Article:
740.0011 European War 1939/13803: Telegram
The Ambassador in the United Kingdom to the Secretary of State
London, August 8, 1941 — 10 p.m.
[Received August 8 — 9:55 p.m.]
For the Secretary and the Under Secretary.
Mr. Eden asked me to see him this afternoon and gave me the text of a message which is being sent to the British Minister at Tehran instructing him on August 16 to present to the Iranian Government a lengthy memorandum dealing with the presence of Germans in Iran and the urgent necessity for their removal from the country. The British Minister is also requested to hand a copy at the same time if possible to the Shah66 himself or at least to insure that the Shah receives a copy without delay.
The text of the memorandum to be presented to the Iranian Government after references to continued affirmation on the part of the Iranian Government of its desire to maintain an attitude of neutrality and to remain outside the zone of hostilities in the present war, points out that this desire had been equally felt by other states who have since been attached or overrun by German armed forces. In light of this incontestable fact the British Government feels it is obliged to put forward in the most friendly spirit certain observations to which the Iranian Government’s most serious attention is invited.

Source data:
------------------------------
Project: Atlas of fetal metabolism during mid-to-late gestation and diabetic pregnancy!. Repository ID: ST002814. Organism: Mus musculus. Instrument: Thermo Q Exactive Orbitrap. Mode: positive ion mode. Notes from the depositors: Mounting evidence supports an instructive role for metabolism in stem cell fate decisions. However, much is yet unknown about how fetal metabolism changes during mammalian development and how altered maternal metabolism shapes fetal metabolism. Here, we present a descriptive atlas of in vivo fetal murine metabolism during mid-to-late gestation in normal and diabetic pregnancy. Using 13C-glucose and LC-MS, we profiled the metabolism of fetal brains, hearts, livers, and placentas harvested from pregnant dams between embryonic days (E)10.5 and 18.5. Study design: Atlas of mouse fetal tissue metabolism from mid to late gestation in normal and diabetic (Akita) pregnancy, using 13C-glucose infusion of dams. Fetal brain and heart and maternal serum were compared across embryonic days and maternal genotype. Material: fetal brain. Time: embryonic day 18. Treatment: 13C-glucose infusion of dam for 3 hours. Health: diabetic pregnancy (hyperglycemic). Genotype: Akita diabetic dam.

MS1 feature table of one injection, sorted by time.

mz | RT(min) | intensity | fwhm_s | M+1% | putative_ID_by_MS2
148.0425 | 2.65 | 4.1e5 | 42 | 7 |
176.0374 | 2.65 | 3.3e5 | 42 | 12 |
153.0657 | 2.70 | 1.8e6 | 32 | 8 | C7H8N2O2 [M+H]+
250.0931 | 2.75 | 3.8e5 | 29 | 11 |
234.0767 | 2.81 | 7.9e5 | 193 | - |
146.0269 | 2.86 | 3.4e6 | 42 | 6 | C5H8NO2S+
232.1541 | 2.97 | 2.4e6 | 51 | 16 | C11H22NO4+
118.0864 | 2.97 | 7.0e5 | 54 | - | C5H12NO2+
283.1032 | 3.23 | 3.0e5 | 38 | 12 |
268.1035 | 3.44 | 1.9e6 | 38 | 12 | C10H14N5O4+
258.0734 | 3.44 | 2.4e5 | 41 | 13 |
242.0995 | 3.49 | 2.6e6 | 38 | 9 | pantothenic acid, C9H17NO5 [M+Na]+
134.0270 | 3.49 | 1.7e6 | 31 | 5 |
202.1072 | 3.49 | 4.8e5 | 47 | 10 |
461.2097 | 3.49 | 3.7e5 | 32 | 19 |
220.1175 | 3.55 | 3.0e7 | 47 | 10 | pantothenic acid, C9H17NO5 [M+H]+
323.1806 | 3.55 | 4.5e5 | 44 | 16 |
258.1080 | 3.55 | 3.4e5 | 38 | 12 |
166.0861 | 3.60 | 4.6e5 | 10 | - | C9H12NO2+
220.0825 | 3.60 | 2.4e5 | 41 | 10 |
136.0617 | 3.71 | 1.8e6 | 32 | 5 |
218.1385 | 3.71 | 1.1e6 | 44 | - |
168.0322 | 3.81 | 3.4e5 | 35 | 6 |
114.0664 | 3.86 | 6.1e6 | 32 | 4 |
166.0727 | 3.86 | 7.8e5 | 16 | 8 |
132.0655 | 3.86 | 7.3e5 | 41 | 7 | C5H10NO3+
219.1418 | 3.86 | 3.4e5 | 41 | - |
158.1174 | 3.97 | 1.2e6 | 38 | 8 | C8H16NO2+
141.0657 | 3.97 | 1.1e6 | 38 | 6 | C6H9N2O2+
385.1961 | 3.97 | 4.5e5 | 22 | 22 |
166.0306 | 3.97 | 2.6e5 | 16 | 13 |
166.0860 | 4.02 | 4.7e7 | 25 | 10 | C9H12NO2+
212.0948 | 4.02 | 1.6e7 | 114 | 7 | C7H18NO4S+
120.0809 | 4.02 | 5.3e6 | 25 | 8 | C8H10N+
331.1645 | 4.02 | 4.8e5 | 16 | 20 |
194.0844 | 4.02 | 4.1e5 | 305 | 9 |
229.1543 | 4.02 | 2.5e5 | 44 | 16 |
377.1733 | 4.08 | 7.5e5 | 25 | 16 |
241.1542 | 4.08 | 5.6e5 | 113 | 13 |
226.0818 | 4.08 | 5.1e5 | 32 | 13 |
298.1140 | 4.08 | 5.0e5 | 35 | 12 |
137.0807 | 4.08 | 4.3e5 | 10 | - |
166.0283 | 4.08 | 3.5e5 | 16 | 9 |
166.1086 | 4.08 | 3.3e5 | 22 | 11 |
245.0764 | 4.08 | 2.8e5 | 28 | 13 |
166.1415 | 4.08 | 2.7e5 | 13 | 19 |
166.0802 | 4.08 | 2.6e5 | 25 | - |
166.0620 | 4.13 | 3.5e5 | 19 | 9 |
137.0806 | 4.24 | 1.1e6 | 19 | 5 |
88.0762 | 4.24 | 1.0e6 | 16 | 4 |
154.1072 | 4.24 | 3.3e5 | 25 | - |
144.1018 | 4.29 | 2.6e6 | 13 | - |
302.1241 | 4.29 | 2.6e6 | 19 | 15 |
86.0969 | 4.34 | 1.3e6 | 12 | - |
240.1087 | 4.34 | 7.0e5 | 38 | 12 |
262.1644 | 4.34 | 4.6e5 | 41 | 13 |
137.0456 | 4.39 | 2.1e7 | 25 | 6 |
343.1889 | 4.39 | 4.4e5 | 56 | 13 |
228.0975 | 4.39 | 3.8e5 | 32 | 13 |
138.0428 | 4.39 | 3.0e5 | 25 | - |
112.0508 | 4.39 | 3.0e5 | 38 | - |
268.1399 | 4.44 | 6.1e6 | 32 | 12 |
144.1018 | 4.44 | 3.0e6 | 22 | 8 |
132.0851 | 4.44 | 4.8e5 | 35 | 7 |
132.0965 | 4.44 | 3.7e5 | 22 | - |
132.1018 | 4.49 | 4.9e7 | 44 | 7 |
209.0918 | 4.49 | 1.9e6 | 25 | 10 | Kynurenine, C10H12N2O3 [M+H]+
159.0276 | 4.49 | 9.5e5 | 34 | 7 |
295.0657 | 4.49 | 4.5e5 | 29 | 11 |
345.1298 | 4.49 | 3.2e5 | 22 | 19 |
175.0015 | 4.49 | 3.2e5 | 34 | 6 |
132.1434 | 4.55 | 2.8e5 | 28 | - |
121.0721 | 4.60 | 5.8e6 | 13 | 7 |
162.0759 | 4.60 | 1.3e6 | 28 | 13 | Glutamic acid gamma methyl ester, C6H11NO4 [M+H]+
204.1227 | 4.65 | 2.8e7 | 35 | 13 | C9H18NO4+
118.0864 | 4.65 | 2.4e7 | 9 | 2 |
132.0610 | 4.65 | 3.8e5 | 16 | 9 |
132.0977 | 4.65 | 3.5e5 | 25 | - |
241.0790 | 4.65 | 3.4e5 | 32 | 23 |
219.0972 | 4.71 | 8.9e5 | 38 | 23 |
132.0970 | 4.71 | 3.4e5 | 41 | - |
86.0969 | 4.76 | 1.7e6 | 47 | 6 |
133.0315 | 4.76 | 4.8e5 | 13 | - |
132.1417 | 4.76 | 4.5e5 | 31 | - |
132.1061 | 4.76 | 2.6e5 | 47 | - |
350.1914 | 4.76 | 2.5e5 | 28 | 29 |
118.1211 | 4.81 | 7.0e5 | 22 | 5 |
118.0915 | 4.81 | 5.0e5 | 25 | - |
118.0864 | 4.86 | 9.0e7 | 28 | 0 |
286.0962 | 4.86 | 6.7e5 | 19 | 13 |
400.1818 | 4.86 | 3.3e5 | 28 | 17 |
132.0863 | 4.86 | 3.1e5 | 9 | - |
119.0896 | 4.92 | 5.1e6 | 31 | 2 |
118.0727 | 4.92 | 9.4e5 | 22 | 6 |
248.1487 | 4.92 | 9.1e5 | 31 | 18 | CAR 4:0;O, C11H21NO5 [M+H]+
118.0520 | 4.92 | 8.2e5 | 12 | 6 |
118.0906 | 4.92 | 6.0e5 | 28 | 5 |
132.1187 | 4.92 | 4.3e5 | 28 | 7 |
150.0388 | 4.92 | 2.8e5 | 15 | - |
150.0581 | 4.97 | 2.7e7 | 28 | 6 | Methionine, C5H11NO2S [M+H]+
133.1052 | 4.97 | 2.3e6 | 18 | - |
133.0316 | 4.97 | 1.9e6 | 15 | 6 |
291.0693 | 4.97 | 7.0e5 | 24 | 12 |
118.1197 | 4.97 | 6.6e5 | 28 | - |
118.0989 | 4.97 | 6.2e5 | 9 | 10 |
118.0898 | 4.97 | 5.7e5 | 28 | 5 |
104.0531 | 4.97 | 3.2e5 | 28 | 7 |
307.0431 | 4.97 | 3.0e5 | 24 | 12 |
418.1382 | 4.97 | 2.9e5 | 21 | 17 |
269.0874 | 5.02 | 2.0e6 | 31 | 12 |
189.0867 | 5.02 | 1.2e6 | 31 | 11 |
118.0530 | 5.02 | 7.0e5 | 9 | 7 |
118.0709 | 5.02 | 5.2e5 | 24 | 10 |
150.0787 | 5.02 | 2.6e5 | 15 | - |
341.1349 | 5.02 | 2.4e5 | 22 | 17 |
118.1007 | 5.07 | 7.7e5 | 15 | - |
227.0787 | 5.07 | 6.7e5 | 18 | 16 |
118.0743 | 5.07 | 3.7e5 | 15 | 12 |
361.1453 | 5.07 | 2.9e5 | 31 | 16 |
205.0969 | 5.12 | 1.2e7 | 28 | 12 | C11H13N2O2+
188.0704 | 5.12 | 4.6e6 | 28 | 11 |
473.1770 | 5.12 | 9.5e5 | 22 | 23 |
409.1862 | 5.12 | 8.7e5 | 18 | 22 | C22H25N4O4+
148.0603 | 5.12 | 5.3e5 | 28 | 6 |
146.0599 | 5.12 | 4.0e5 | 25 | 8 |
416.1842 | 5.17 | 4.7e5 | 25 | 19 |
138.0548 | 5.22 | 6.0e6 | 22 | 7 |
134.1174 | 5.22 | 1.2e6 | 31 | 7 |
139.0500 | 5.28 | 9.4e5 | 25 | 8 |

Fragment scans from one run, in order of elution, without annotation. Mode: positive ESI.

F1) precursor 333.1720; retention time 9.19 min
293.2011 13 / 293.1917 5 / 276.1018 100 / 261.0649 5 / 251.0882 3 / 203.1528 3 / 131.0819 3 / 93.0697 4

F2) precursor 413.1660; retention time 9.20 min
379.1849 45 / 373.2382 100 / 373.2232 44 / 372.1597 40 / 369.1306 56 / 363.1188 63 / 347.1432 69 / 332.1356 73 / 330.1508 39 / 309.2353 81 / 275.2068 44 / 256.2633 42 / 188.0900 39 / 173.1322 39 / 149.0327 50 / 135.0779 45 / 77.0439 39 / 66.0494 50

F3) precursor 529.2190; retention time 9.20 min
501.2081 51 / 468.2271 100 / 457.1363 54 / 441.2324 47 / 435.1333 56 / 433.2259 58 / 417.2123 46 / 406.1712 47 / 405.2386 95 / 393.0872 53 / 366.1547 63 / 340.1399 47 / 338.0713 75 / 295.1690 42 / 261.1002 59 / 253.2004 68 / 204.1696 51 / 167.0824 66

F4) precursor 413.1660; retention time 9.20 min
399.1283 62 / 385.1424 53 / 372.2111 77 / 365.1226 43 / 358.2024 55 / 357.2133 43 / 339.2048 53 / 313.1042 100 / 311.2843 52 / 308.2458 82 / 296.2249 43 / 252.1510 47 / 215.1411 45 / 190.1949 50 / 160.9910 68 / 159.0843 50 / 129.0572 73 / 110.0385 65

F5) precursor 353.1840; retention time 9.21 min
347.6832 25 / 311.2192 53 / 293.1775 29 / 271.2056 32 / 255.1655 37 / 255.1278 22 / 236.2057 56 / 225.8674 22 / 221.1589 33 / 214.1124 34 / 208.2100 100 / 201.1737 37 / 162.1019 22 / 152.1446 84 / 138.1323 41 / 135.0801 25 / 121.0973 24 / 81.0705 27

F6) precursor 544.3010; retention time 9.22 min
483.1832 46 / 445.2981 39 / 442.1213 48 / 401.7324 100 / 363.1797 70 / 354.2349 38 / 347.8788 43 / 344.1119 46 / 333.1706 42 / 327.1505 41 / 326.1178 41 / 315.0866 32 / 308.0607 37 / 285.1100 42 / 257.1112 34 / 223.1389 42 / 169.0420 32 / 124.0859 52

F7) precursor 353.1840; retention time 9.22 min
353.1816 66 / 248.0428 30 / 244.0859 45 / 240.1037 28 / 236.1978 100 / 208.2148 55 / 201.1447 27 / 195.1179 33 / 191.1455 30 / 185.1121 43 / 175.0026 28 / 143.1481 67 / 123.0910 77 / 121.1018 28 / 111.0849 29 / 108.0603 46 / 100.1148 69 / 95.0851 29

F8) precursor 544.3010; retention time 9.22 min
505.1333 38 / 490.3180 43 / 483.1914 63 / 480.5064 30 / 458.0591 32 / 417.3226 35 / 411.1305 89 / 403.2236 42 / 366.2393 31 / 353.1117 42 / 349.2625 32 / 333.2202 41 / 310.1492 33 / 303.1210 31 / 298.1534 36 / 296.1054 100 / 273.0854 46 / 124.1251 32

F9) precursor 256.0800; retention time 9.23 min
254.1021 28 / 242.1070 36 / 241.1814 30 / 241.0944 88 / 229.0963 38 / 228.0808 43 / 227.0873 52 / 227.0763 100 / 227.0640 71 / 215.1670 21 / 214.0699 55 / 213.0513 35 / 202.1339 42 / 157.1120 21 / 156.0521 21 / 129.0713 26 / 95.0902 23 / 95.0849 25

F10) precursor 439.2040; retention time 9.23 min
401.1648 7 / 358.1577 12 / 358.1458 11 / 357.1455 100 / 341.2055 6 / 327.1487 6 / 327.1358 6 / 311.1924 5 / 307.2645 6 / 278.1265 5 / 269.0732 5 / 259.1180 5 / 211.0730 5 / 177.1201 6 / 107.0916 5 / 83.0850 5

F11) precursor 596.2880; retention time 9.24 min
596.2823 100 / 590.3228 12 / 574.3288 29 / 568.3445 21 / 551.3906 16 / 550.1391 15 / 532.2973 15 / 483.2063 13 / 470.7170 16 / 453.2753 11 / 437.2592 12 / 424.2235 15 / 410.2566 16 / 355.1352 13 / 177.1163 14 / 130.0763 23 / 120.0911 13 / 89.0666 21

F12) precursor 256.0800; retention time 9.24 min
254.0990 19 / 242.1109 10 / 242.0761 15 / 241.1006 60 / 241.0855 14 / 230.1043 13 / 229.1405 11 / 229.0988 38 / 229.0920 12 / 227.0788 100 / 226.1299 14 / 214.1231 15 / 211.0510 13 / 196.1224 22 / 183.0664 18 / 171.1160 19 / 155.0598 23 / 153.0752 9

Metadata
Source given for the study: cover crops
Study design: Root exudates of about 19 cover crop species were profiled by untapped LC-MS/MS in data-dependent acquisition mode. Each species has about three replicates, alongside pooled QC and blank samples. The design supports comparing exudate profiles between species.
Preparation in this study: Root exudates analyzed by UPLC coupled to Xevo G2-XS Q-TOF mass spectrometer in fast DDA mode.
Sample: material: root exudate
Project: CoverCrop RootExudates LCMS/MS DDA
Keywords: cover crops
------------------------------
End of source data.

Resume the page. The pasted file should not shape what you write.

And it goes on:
The British Government emphasizes the fact that it accepts and endorses the Iranian Government’s policy of neutrality and declares that it has no designs against Iran’s political independence. It points out that with the development of the war, however, a serious danger to both Iran and to British interests has become manifest. It recalls that as long ago as January last the British Government brought to the notice of the Iranian authorities its grave concern in regard to excessively large numbers of German nationals who had been permitted to reside in Iran. This concern of the British Government has on subsequent occasions been reaffirmed to the Iranian Government. The Iranian Government appears to have recognized the wisdom of the advice given by the British Government that the number of Germans should be drastically reduced and has indicated that it is taking steps to insure that Germans whose residence permits have expired, whose conduct is suspected or who can be replaced by Iranians should leave the country as soon as possible. The Iranian Government has also admitted its obligation to keep the activities of such Germans as remain under strict control. The number of Germans who have in fact left the country is, however, very small and the British Government observes that the Iranian Government has still failed to realize the urgency of the problem and the gravity with which it is regarded by the British Government. In these circumstances the British Government repeats in the most formal and emphatic manner its recommendation that the German community in Iran should be required without further delay to leave the country. If the Iranian Government should wish to retain temporarily a few German technicians now engaged on important work in connection with Iranian industry it is requested that a complete list of the names of these technicians whom it is desired to retain and the exact nature of the work on which they are employed should be communicated to the British Minister at Tehran. The British Government would expect this list to be kept as small as possible. None of the German technicians to be so retained should be employed on work connected with the Iranian system of communications, railroads, roads, telegraphs, telephones, wireless or where their harmful activities during a period of crisis might paralyze the national life of Iran. It is requested that similar steps be taken to control the activities of refugees who fled from Iraq and it is pointed out that the Iranian Government is under clear obligation to take effective measures to prevent the use of Iranian territory by these refugees for intrigues directed against Iraq and its allies.